Florida Campus Uses Dispersed Chiller Plant With Central Control
COOLING NEEDED YEAR-ROUNDBecause of the campus' location in central Florida, building cooling is essential. Nearly all of the cooling in the major academic buildings, laboratories, and health care facilities is by chilled water. In scale with other campus features, the chilled-water system on the campus is also very large.
An interesting feature of the campus cooling system philosophy is the
decision to rely on area chilled-water plants throughout the campus, rather
than either a single central plant, or individual units for buildings. The
area plants — currently eight in number — deliver chilled water, typically from
centrifugal chillers, to surrounding buildings. Most serve buildings within a
1,000- to 1,500-ft radius. In the area of greatest building density,
several chiller-plants supply a common chilled water loop. In other cases,
plants with multiple chillers serve a specific group of buildings. In total,
the eight chiller-plants provide the capacity for 37,000 tons of chilled water.
GROWING WEB OF PLANT CAPACITYAccording to the physical plant's chiller plant supervisor, Charlie Milford,
the decision to use area chiller plants was partly a result of the
development of the campus' high-building-density areas, and partly the
recognition that chilled water pumping cost from a single chiller plant would
be exorbitant. The rapid development of the campus in the past 10 years has
meant that at least one chiller a year is required to meet year-round
building cooling needs.
Another interesting aspect of the campus chilled-water system is that all
plants are on a central management system — a Tracer Summit™
system by Trane. Detailed status reports on all of the chiller plants can be
viewed from stations at each plant, as well as at the Heat Plant II location,
staffed 24 hours per day.
Milford indicated it has become a habit for all plant operators to check the
status of their assigned plants regularly, as well as to compare them with
other plants on the campus. Milford said, "If performance of one of the
plants is declining, we pick it up right away. It might be tube-fouling or
tower-water conditions, but we can spot it because the plants are basically
designed to operate to a common standard."
In almost all cases, the chiller plants are designed and operated to deliver
44?F (7?C) chilled-water, with return temperatures at 54?F (12?C). Each plant
has its own cooling tower capability adjacent to the building. Towers are
designed for 85?F to 75?F (29?C to 24?C) operation. Most of the towers use
condenser water flows of 3.0 gallons (11 liters) per ton of operating chiller-
PLANTS BLEND WITH CAMPUS ENVIRONMENTThe University of Florida campus has a blend of traditional and modern
architecture. Ivy-covered halls blend with live oaks draped with Spanish
moss. The chiller plants are largely freestanding buildings with design
elements to help them blend in with their academic neighbors. Cooling towers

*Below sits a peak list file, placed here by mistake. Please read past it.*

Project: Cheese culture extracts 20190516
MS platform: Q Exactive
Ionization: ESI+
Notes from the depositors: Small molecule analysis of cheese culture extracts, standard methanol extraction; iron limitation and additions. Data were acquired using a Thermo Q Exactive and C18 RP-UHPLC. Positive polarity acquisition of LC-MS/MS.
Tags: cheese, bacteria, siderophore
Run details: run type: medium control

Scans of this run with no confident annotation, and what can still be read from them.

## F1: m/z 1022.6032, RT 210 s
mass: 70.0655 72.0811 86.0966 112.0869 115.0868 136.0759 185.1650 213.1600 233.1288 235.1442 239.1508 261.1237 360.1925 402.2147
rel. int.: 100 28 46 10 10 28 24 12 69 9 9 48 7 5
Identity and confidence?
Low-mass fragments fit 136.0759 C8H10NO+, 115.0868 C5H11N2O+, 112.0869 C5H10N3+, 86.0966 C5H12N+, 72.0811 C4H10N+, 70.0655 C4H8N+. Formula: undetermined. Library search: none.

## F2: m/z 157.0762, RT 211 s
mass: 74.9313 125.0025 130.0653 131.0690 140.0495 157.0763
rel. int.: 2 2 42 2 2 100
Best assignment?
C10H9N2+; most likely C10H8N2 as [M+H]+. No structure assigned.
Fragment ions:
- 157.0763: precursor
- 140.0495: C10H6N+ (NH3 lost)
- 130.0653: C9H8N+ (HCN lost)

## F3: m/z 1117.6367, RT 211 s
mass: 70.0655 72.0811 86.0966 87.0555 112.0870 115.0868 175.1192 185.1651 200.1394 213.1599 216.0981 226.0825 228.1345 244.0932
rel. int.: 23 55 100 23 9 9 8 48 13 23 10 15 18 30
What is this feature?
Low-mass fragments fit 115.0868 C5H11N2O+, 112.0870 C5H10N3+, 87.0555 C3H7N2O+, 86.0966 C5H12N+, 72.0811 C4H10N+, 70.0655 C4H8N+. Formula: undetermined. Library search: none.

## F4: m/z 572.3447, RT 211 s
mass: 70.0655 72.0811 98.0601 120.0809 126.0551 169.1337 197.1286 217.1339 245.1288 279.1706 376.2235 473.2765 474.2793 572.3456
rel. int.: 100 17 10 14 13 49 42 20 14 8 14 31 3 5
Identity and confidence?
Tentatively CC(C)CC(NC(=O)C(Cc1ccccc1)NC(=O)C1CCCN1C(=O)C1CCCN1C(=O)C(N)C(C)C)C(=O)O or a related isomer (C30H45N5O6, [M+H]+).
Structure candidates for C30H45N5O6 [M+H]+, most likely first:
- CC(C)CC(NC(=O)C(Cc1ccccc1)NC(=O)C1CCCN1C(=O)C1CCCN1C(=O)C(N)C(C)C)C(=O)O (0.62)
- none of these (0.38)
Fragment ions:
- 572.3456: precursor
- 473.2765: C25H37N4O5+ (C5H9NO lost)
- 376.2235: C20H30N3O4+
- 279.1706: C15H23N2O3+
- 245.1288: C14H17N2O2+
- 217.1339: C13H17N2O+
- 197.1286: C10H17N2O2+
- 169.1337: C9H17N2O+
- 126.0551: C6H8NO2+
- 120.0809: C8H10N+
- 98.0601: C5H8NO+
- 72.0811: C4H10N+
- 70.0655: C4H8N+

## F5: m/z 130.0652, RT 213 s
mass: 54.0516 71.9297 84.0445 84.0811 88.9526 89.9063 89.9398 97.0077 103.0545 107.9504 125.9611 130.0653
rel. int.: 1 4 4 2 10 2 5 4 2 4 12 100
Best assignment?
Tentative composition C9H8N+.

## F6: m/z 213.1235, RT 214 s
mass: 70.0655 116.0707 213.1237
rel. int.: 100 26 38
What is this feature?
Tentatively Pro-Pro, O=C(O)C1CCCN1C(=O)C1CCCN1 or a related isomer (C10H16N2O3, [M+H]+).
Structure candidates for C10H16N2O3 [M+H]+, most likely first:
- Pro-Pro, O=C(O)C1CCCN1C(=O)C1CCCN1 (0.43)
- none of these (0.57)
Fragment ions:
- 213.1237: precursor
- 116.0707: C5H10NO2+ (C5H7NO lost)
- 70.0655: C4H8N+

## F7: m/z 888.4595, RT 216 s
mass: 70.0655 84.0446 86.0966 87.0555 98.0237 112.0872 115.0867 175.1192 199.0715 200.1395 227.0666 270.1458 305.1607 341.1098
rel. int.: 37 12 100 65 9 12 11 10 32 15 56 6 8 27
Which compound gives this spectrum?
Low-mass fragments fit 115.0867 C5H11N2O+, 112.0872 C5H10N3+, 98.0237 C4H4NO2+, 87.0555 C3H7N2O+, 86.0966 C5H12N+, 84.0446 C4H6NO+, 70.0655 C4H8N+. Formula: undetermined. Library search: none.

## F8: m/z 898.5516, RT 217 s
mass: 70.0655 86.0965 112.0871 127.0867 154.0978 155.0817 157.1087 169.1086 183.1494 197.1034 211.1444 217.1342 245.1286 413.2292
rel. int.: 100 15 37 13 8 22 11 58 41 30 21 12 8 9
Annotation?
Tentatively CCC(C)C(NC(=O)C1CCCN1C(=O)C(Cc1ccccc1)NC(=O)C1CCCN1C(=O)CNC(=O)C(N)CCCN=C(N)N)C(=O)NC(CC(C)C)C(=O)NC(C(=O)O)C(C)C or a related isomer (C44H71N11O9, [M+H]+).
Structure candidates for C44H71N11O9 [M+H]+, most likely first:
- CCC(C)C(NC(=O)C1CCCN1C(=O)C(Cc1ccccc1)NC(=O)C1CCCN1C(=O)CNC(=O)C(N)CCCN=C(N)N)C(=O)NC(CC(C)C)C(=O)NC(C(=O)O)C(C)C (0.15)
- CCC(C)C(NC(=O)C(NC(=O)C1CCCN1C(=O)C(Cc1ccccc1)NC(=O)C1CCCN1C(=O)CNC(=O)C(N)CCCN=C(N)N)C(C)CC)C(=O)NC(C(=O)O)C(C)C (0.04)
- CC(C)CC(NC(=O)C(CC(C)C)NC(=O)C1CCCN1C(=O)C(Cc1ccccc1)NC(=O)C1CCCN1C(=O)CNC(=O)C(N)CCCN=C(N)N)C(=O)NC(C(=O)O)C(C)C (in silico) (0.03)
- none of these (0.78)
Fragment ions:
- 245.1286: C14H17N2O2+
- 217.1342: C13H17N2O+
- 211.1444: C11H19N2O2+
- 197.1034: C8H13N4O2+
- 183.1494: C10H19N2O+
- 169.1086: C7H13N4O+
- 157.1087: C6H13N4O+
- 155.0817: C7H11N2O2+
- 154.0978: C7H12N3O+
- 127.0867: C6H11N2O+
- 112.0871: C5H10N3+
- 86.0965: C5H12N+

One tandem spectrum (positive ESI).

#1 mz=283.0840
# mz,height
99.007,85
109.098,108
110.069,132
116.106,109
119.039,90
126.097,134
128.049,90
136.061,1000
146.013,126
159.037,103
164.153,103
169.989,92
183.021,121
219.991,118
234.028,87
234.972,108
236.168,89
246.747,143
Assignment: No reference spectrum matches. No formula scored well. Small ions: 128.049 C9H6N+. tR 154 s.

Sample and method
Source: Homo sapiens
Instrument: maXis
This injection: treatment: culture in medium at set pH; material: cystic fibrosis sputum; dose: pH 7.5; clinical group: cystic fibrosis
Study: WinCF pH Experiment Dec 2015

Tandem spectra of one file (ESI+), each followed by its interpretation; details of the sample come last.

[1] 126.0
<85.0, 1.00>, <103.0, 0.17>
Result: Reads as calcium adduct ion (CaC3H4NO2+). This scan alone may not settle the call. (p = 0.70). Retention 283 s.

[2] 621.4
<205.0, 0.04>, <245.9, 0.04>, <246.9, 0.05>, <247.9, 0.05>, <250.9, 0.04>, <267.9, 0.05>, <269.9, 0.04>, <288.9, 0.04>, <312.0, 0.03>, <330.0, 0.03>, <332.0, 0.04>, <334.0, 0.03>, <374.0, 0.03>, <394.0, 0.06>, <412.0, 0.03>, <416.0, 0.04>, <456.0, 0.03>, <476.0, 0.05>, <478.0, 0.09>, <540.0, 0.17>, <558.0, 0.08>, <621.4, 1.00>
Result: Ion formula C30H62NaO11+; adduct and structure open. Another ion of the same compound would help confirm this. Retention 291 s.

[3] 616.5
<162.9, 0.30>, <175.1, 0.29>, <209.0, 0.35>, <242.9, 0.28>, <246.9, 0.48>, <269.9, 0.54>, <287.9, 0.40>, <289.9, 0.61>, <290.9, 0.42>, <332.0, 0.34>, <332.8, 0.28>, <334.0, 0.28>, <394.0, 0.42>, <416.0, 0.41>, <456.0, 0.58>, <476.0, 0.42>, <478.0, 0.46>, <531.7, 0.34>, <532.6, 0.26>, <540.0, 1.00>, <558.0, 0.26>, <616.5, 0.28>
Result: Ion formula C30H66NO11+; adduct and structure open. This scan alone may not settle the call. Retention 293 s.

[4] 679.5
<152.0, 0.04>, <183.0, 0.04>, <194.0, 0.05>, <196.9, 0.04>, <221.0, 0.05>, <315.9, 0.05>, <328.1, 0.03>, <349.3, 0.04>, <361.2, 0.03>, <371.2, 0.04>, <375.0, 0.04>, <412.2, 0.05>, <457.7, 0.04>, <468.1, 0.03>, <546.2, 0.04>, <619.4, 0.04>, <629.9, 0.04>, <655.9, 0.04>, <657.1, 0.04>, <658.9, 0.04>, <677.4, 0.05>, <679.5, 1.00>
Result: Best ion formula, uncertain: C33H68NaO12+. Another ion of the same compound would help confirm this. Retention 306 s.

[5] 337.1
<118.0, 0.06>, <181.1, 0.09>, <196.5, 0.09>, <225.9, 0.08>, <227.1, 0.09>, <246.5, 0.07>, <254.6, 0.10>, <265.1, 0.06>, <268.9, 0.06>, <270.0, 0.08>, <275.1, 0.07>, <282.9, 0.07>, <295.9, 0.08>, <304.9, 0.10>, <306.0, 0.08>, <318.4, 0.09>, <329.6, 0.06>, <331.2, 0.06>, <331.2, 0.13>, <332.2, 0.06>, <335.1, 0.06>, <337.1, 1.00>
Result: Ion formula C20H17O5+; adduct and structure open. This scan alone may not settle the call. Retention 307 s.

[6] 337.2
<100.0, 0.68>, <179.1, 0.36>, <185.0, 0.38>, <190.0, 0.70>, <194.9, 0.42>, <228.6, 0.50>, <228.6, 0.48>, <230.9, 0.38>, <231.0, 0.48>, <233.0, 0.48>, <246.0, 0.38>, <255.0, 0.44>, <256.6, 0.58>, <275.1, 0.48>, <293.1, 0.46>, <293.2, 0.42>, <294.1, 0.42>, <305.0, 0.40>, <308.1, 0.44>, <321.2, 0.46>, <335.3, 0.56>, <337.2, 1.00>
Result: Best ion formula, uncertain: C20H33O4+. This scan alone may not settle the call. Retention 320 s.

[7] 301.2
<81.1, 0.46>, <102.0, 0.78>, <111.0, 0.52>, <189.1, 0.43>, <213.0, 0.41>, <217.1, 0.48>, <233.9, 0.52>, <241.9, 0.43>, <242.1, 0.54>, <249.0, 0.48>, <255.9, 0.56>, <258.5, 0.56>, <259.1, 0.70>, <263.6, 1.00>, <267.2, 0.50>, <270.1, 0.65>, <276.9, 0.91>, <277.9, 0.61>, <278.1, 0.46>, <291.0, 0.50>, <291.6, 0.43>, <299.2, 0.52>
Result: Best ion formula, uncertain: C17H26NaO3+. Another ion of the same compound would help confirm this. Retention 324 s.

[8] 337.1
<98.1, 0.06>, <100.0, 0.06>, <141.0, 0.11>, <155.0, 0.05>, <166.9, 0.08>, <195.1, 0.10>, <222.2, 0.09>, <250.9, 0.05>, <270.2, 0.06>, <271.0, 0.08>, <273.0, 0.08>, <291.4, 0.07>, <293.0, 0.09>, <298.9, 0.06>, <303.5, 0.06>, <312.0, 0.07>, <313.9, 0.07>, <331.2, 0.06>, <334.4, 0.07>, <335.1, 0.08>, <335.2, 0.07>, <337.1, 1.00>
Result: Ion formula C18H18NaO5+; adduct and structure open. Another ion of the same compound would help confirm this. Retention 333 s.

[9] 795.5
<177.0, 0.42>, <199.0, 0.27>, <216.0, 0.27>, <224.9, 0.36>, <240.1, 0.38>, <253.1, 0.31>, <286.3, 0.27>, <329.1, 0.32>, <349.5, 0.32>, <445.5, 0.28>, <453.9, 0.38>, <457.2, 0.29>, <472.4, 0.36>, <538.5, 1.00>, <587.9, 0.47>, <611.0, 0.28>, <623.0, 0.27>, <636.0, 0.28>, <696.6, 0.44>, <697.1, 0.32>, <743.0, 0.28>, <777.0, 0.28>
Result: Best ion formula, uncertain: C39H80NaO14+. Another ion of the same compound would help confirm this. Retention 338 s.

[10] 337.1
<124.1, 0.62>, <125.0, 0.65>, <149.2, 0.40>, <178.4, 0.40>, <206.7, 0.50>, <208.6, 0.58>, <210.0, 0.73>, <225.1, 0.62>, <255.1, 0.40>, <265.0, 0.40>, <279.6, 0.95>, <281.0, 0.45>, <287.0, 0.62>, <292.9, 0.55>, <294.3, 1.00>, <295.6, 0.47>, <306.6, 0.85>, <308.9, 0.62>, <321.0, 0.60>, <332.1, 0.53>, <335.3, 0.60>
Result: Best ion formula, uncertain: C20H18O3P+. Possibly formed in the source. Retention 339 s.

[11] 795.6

are typically either screened with architectural and landscape elements or
located in low visibility areas.
The need for large capacity and high reliability has been combined with an
interest in holding down system operating costs. The university, in almost
all cases, has chosen to install electric centrifugal chillers. Because much
of the plant growth has been in the past 10 years, many of the chillers are
newer, high-efficiency models. In the interest of unit redundancy for
year-round operation, most of the plants have multiple units.
The predominant chiller type is the Trane multistage CenTraVac™ chiller,
Models CVHE and CVHF. In many of the plants, extra bays were included for
future machine additions. Likewise, piping and towers were designed to allow
for expansion. Plants range in size from 11,800 tons in Heating Plant 2 to
1,300 tons in the new West Chiller-Plant. Unit additions are already being
discussed for the latter plant, located in an expanding part of the campus.
LOOPED PLANTS ALLOW SELECTIVE DISPATCHThe Weil, McCarty and Walker chiller plants in the northeast campus operate
on a normally closed chilled-water loop. The three plants include 12 chillers
ranging in size from 450 to 1,425 tons, predominately Trane centrifugal
units. Their combined capacity is 14,000 tons. The Tracer Summit™ system
allows the physical plant staff to dispatch these units as needed based on
system efficiency. The chilled-water lines for the three plants meet in a
tunnel location beneath a main campus roadway.
Milford noted that, with looped operation of these plants, the physical plant
staff has the opportunity to take individual units out of service for tube-
cleaning or other routine maintenance without any loss of building comfort.
The same redundancy applies to cooling tower cells. Milford indicated "The
looped configuration also allows the most efficient units to be dispatched
first, and lets us keep units operating at their optimum load levels."
As the university's facilities expand, chiller capacity can be infilled at
existing plants, or new plants can be added. System efficiency increases with
newer chillers and advanced controls. Reliability comes from multiple units,
from interconnection, and from preventive maintenance. Most of all, what
appears clear on this campus is that the chilled-water system is as much a
part of the plans as dorms, libraries, and classrooms.
Publication date: 11/05/01